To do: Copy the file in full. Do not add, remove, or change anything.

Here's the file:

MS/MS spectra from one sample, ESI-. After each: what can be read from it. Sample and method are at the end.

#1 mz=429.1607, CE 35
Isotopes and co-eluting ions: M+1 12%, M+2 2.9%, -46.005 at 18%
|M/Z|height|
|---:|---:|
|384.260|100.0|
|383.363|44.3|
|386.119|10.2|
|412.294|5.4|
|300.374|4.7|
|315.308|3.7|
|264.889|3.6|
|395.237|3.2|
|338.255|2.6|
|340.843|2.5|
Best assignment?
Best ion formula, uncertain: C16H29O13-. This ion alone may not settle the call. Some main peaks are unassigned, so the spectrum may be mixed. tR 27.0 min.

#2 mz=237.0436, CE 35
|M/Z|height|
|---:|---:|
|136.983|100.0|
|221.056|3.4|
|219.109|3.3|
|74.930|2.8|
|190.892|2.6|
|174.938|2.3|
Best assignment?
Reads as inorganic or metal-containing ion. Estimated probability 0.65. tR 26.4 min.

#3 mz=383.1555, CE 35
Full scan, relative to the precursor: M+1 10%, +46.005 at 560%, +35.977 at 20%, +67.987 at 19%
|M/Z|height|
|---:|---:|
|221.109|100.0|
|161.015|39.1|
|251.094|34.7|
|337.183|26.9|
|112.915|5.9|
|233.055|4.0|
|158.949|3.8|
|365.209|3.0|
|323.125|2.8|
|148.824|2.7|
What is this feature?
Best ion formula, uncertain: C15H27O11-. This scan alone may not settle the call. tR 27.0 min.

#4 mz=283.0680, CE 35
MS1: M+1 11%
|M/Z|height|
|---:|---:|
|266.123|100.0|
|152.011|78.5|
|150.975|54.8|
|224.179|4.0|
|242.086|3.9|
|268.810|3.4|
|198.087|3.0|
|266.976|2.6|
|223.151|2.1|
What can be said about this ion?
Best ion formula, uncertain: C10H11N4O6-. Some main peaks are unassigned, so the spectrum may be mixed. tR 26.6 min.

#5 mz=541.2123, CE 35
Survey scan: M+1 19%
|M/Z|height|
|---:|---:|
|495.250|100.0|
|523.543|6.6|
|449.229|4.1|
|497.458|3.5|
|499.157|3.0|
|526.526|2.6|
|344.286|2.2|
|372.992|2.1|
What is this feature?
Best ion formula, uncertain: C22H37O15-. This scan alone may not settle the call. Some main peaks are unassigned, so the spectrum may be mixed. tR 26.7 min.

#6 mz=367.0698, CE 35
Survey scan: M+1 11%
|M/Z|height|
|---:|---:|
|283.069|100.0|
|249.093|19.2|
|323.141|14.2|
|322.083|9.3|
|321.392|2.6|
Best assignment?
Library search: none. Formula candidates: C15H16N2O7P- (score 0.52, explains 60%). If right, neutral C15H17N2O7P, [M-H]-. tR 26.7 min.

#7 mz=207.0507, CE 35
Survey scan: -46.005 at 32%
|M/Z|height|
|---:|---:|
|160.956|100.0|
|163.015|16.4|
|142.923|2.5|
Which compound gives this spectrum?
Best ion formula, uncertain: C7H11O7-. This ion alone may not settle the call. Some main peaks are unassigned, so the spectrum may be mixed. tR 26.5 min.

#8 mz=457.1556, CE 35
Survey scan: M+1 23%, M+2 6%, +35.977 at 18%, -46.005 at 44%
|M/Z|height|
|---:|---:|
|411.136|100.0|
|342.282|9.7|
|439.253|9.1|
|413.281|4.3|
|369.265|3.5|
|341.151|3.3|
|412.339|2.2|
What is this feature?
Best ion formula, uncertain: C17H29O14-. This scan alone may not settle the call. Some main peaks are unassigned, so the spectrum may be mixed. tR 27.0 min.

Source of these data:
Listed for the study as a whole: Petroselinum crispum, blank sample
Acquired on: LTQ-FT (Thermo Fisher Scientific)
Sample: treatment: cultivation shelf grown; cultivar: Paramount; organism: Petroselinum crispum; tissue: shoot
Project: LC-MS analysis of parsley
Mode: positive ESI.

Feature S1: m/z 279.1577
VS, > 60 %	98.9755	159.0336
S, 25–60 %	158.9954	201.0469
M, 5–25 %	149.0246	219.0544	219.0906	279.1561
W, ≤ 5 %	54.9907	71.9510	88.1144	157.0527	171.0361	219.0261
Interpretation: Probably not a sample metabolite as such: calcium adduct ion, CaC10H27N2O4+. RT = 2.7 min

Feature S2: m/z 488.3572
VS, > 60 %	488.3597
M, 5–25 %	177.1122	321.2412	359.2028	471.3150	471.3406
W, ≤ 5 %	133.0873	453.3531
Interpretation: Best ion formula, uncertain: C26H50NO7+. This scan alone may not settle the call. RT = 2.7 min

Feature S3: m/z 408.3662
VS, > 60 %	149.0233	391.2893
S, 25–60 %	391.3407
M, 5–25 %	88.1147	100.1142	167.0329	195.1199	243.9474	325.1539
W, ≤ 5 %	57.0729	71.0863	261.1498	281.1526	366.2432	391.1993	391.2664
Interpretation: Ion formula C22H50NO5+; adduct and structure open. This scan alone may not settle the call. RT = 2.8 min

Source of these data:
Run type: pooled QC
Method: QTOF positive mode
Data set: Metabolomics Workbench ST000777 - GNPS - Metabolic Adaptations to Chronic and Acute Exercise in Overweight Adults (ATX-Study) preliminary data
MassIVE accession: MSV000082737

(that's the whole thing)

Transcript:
MS/MS spectra from one sample, ESI-. After each: what can be read from it. Sample and method are at the end.

#1 mz=429.1607, CE 35
Isotopes and co-eluting ions: M+1 12%, M+2 2.9%, -46.005 at 18%
|M/Z|height|
|---:|---:|
|384.260|100.0|
|383.363|44.3|
|386.119|10.2|
|412.294|5.4|
|300.374|4.7|
|315.308|3.7|
|264.889|3.6|
|395.237|3.2|
|338.255|2.6|
|340.843|2.5|
Best assignment?
Best ion formula, uncertain: C16H29O13-. This ion alone may not settle the call. Some main peaks are unassigned, so the spectrum may be mixed. tR 27.0 min.

#2 mz=237.0436, CE 35
|M/Z|height|
|---:|---:|
|136.983|100.0|
|221.056|3.4|
|219.109|3.3|
|74.930|2.8|
|190.892|2.6|
|174.938|2.3|
Best assignment?
Reads as inorganic or metal-containing ion. Estimated probability 0.65. tR 26.4 min.

#3 mz=383.1555, CE 35
Full scan, relative to the precursor: M+1 10%, +46.005 at 560%, +35.977 at 20%, +67.987 at 19%
|M/Z|height|
|---:|---:|
|221.109|100.0|
|161.015|39.1|
|251.094|34.7|
|337.183|26.9|
|112.915|5.9|
|233.055|4.0|
|158.949|3.8|
|365.209|3.0|
|323.125|2.8|
|148.824|2.7|
What is this feature?
Best ion formula, uncertain: C15H27O11-. This scan alone may not settle the call. tR 27.0 min.

#4 mz=283.0680, CE 35
MS1: M+1 11%
|M/Z|height|
|---:|---:|
|266.123|100.0|
|152.011|78.5|
|150.975|54.8|
|224.179|4.0|
|242.086|3.9|
|268.810|3.4|
|198.087|3.0|
|266.976|2.6|
|223.151|2.1|
What can be said about this ion?
Best ion formula, uncertain: C10H11N4O6-. Some main peaks are unassigned, so the spectrum may be mixed. tR 26.6 min.

#5 mz=541.2123, CE 35
Survey scan: M+1 19%
|M/Z|height|
|---:|---:|
|495.250|100.0|
|523.543|6.6|
|449.229|4.1|
|497.458|3.5|
|499.157|3.0|
|526.526|2.6|
|344.286|2.2|
|372.992|2.1|
What is this feature?
Best ion formula, uncertain: C22H37O15-. This scan alone may not settle the call. Some main peaks are unassigned, so the spectrum may be mixed. tR 26.7 min.

#6 mz=367.0698, CE 35
Survey scan: M+1 11%
|M/Z|height|
|---:|---:|
|283.069|100.0|
|249.093|19.2|
|323.141|14.2|
|322.083|9.3|
|321.392|2.6|
Best assignment?
Library search: none. Formula candidates: C15H16N2O7P- (score 0.52, explains 60%). If right, neutral C15H17N2O7P, [M-H]-. tR 26.7 min.

#7 mz=207.0507, CE 35
Survey scan: -46.005 at 32%
|M/Z|height|
|---:|---:|
|160.956|100.0|
|163.015|16.4|
|142.923|2.5|
Which compound gives this spectrum?
Best ion formula, uncertain: C7H11O7-. This ion alone may not settle the call. Some main peaks are unassigned, so the spectrum may be mixed. tR 26.5 min.

#8 mz=457.1556, CE 35
Survey scan: M+1 23%, M+2 6%, +35.977 at 18%, -46.005 at 44%
|M/Z|height|
|---:|---:|
|411.136|100.0|
|342.282|9.7|
|439.253|9.1|
|413.281|4.3|
|369.265|3.5|
|341.151|3.3|
|412.339|2.2|
What is this feature?
Best ion formula, uncertain: C17H29O14-. This scan alone may not settle the call. Some main peaks are unassigned, so the spectrum may be mixed. tR 27.0 min.

Source of these data:
Listed for the study as a whole: Petroselinum crispum, blank sample
Acquired on: LTQ-FT (Thermo Fisher Scientific)
Sample: treatment: cultivation shelf grown; cultivar: Paramount; organism: Petroselinum crispum; tissue: shoot
Project: LC-MS analysis of parsley
Mode: positive ESI.

Feature S1: m/z 279.1577
VS, > 60 %	98.9755	159.0336
S, 25–60 %	158.9954	201.0469
M, 5–25 %	149.0246	219.0544	219.0906	279.1561
W, ≤ 5 %	54.9907	71.9510	88.1144	157.0527	171.0361	219.0261
Interpretation: Probably not a sample metabolite as such: calcium adduct ion, CaC10H27N2O4+. RT = 2.7 min

Feature S2: m/z 488.3572
VS, > 60 %	488.3597
M, 5–25 %	177.1122	321.2412	359.2028	471.3150	471.3406
W, ≤ 5 %	133.0873	453.3531
Interpretation: Best ion formula, uncertain: C26H50NO7+. This scan alone may not settle the call. RT = 2.7 min

Feature S3: m/z 408.3662
VS, > 60 %	149.0233	391.2893
S, 25–60 %	391.3407
M, 5–25 %	88.1147	100.1142	167.0329	195.1199	243.9474	325.1539
W, ≤ 5 %	57.0729	71.0863	261.1498	281.1526	366.2432	391.1993	391.2664
Interpretation: Ion formula C22H50NO5+; adduct and structure open. This scan alone may not settle the call. RT = 2.8 min

Source of these data:
Run type: pooled QC
Method: QTOF positive mode
Data set: Metabolomics Workbench ST000777 - GNPS - Metabolic Adaptations to Chronic and Acute Exercise in Overweight Adults (ATX-Study) preliminary data
MassIVE accession: MSV000082737